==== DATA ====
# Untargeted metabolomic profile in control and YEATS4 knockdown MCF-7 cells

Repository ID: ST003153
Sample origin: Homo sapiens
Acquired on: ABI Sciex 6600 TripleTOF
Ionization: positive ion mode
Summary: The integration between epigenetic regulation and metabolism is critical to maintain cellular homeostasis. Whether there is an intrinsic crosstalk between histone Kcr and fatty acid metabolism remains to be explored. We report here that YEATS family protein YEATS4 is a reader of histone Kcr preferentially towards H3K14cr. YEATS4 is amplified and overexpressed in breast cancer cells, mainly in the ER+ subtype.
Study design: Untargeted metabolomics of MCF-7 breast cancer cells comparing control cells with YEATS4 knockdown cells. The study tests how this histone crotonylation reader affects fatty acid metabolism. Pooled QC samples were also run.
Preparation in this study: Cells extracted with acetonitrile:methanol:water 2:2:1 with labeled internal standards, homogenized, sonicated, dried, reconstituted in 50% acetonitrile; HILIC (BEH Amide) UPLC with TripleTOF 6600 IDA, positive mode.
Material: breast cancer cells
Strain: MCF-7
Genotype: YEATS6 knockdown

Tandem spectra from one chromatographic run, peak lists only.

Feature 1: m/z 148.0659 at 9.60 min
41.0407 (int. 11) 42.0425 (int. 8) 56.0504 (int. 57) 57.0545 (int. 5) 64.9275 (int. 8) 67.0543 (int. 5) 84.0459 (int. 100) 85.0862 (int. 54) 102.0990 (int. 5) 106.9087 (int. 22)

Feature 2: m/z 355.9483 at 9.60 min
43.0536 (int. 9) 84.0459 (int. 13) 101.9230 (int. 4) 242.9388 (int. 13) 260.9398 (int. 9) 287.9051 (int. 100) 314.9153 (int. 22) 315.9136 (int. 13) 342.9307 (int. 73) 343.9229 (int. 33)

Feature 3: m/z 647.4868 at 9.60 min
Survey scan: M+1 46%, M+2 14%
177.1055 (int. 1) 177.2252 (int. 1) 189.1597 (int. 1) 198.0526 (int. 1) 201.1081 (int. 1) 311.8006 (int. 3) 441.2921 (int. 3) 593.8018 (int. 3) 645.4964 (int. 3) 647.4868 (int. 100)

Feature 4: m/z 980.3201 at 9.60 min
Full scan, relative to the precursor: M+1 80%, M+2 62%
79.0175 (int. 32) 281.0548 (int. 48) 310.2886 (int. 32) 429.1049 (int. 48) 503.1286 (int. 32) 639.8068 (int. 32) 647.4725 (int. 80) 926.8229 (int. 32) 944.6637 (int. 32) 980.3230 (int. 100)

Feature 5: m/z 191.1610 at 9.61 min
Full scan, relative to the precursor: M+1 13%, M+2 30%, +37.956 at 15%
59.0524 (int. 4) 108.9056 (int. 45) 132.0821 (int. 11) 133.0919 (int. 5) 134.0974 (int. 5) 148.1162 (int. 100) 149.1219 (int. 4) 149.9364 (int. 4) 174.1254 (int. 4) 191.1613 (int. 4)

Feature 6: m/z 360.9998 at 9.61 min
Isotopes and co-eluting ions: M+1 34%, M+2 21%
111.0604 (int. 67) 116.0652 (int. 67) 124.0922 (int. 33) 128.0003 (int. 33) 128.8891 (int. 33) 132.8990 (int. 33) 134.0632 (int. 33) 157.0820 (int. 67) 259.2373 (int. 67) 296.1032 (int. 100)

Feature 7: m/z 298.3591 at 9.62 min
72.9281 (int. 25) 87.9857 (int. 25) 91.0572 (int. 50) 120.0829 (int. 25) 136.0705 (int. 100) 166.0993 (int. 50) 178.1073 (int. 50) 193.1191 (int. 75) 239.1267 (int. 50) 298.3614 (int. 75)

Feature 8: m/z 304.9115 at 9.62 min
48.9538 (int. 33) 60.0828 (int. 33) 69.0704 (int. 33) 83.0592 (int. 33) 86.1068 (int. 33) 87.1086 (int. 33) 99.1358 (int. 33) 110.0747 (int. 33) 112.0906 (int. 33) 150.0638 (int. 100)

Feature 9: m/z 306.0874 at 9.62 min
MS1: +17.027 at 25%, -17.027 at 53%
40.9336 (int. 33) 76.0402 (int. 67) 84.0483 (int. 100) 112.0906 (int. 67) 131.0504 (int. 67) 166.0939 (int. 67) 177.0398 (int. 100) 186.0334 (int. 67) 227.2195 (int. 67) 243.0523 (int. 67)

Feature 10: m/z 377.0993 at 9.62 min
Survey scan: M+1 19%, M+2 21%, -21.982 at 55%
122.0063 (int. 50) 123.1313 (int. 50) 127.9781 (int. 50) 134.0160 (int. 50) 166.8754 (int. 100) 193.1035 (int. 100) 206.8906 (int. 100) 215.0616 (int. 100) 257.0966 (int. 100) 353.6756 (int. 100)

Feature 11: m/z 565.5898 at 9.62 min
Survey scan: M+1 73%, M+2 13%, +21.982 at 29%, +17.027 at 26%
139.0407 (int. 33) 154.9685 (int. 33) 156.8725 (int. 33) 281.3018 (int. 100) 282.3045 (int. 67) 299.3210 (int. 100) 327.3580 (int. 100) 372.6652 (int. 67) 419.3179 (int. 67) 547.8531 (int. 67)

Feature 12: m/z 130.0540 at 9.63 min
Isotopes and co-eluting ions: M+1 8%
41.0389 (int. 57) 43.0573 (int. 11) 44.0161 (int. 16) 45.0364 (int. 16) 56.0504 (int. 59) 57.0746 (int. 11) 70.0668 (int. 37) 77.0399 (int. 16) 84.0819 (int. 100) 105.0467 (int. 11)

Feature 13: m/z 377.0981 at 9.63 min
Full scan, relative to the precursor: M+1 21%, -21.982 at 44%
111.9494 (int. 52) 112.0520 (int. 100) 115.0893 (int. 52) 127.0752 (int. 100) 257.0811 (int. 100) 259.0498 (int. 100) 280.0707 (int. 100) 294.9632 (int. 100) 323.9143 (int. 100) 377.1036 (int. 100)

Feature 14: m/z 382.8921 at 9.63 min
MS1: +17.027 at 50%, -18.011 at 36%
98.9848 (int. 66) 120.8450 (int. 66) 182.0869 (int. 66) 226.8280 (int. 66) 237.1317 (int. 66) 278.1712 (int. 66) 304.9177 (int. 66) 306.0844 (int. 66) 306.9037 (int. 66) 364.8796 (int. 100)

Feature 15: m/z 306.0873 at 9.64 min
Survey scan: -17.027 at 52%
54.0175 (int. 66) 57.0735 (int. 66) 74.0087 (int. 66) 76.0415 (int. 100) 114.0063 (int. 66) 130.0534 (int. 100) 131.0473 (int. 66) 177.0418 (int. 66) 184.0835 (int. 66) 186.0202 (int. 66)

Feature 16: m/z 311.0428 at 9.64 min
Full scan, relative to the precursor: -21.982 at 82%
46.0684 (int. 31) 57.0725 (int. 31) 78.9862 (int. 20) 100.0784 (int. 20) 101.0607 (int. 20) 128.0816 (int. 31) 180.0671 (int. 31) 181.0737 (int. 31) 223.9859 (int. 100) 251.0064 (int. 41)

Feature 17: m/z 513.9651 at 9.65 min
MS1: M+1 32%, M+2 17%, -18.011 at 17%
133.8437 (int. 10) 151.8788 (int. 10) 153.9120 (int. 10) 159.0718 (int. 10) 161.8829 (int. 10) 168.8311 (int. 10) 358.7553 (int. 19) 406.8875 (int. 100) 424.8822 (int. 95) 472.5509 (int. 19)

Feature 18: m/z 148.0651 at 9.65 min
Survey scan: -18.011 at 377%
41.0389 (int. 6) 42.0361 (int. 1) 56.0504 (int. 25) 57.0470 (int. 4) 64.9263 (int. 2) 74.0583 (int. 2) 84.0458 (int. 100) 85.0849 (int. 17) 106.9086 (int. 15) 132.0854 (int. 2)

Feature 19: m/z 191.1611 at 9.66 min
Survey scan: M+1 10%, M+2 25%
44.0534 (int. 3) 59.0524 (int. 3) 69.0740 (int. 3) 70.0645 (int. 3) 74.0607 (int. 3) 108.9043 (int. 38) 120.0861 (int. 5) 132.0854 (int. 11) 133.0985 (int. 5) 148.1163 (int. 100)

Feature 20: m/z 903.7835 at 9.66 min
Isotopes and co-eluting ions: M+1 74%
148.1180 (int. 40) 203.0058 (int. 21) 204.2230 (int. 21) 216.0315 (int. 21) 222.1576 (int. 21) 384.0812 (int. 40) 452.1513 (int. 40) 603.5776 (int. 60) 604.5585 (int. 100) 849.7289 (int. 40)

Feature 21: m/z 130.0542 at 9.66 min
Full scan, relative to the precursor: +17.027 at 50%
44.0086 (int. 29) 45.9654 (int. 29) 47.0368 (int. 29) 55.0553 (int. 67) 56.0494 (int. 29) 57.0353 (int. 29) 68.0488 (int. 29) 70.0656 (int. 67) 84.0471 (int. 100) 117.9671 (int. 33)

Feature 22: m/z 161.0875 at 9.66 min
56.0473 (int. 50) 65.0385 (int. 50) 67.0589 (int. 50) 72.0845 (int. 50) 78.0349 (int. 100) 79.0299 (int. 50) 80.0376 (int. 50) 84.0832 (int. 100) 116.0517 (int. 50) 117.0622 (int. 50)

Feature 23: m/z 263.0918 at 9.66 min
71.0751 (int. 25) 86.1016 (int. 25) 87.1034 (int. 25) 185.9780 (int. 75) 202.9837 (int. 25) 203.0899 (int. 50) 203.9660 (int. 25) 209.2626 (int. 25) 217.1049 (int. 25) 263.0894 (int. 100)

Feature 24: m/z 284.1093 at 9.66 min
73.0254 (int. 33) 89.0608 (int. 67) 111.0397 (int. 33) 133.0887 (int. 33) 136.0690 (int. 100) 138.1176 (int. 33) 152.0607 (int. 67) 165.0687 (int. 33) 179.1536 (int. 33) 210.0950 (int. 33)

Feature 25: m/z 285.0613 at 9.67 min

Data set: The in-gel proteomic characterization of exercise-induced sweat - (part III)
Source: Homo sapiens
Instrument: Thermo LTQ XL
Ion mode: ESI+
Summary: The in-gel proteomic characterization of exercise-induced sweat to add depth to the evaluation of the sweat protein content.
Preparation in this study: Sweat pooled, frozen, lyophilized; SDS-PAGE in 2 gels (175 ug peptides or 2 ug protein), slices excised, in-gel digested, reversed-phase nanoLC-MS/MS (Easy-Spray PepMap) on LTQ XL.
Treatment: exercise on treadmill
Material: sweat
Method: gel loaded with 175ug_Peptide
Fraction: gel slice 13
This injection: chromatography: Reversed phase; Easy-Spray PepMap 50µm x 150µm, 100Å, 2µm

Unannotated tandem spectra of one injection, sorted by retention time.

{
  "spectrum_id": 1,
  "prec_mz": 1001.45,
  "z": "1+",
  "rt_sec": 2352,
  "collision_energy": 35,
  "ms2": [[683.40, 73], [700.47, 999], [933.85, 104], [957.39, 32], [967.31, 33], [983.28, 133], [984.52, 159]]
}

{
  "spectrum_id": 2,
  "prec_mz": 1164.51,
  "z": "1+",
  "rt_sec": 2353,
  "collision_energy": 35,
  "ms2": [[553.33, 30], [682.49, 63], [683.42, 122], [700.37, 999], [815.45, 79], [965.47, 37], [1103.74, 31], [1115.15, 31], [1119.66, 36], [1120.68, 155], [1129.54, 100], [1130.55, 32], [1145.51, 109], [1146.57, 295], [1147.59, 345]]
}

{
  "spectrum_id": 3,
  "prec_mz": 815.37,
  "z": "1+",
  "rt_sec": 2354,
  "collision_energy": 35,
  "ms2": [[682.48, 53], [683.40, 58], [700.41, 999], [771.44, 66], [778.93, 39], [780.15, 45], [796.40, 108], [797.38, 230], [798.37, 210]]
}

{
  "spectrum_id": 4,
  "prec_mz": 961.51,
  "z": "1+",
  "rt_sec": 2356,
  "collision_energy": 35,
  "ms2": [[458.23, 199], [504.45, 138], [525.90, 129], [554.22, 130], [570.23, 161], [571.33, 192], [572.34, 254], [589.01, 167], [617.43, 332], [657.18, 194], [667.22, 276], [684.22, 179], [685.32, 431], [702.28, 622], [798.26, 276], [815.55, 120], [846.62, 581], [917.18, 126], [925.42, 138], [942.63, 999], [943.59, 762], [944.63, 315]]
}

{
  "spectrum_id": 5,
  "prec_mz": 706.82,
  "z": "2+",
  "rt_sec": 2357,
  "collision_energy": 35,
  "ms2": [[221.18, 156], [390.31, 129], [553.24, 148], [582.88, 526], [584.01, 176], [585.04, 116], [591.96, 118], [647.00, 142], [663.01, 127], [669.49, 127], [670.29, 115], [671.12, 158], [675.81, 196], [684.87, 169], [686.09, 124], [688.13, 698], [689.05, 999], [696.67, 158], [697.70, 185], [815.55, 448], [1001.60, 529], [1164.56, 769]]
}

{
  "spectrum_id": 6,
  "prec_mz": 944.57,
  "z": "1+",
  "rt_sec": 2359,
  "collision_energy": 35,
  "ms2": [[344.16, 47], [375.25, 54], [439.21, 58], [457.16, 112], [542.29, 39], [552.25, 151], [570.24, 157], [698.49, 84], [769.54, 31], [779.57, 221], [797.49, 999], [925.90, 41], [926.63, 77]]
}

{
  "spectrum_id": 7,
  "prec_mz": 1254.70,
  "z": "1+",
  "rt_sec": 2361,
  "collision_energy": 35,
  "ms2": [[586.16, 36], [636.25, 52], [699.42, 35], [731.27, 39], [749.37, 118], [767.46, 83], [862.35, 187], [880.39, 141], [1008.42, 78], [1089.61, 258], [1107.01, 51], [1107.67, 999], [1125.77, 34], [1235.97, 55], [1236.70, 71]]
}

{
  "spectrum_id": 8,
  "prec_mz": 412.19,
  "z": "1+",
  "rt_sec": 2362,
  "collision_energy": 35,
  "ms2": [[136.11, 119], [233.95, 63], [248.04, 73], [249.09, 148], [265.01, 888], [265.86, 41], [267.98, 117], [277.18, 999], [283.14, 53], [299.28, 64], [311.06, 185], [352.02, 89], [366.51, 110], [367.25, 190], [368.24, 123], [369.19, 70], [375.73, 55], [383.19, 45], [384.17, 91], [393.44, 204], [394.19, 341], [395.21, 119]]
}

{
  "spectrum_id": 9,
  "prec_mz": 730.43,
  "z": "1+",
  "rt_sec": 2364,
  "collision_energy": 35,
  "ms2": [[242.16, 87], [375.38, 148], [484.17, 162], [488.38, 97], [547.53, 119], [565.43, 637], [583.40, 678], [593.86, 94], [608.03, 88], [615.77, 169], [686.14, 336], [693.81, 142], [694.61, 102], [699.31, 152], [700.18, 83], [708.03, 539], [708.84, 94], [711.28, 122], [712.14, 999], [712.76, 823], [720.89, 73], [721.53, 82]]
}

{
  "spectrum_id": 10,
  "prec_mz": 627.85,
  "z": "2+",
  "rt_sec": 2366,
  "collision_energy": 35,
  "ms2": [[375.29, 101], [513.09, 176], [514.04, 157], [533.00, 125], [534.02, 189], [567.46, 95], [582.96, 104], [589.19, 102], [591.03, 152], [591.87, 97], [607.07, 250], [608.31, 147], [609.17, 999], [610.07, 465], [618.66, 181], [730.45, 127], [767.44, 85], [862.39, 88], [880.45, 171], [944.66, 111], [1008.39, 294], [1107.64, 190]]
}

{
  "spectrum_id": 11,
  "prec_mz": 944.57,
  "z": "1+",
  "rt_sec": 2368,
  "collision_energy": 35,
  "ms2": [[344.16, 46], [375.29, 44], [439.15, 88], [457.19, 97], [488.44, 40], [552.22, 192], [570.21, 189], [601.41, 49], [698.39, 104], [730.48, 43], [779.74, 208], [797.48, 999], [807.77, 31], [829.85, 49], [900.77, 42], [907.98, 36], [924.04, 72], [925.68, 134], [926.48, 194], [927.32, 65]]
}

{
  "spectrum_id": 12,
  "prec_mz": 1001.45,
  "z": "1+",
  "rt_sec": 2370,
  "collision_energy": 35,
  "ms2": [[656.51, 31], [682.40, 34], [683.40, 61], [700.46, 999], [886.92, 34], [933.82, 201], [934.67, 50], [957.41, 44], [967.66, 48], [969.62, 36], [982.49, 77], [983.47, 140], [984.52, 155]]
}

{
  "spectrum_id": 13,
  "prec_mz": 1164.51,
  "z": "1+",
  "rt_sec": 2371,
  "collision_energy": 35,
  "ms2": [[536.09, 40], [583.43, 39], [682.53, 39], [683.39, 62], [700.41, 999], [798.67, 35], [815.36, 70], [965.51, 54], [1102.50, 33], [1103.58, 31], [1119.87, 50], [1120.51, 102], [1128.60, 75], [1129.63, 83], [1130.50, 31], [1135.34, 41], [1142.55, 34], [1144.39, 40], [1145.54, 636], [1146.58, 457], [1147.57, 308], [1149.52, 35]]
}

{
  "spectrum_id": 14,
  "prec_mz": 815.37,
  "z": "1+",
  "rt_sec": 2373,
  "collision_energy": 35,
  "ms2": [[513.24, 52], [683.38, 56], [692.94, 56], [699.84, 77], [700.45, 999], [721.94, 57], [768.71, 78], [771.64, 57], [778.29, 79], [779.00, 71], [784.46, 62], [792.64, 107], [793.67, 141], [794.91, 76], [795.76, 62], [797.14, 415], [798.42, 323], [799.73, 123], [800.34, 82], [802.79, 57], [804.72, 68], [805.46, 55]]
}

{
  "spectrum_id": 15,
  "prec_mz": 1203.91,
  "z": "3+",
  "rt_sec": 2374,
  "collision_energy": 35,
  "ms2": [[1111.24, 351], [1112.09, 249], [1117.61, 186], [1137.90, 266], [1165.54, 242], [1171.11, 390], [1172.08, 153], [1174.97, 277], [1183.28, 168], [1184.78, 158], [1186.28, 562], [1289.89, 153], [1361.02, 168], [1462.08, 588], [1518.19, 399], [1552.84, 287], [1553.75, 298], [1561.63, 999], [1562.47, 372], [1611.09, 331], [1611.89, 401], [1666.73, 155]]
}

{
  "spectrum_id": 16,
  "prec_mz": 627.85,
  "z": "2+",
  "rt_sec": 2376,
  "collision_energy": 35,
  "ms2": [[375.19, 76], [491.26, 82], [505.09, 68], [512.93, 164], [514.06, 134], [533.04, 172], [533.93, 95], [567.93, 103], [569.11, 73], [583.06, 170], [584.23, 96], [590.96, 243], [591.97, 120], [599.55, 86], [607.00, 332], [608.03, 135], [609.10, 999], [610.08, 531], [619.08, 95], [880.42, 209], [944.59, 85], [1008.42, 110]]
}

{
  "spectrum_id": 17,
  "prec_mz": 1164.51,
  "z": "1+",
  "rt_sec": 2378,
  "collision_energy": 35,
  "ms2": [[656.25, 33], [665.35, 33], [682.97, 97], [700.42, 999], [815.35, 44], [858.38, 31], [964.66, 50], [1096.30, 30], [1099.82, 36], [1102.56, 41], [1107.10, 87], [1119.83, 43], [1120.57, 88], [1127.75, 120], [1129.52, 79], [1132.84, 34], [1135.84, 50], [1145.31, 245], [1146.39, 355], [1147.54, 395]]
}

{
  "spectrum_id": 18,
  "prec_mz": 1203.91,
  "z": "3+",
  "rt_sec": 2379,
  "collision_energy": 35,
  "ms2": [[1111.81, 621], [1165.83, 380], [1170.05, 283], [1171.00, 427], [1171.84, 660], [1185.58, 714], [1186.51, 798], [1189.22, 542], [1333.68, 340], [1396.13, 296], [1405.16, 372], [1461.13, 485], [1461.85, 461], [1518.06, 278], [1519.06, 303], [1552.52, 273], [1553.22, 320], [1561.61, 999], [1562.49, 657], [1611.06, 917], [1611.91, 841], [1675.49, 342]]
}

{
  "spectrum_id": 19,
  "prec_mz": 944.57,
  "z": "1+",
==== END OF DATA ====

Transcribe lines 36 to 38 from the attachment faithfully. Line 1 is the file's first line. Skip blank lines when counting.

Feature 10: m/z 377.0993 at 9.62 min
Survey scan: M+1 19%, M+2 21%, -21.982 at 55%
122.0063 (int. 50) 123.1313 (int. 50) 127.9781 (int. 50) 134.0160 (int. 50) 166.8754 (int. 100) 193.1035 (int. 100) 206.8906 (int. 100) 215.0616 (int. 100) 257.0966 (int. 100) 353.6756 (int. 100)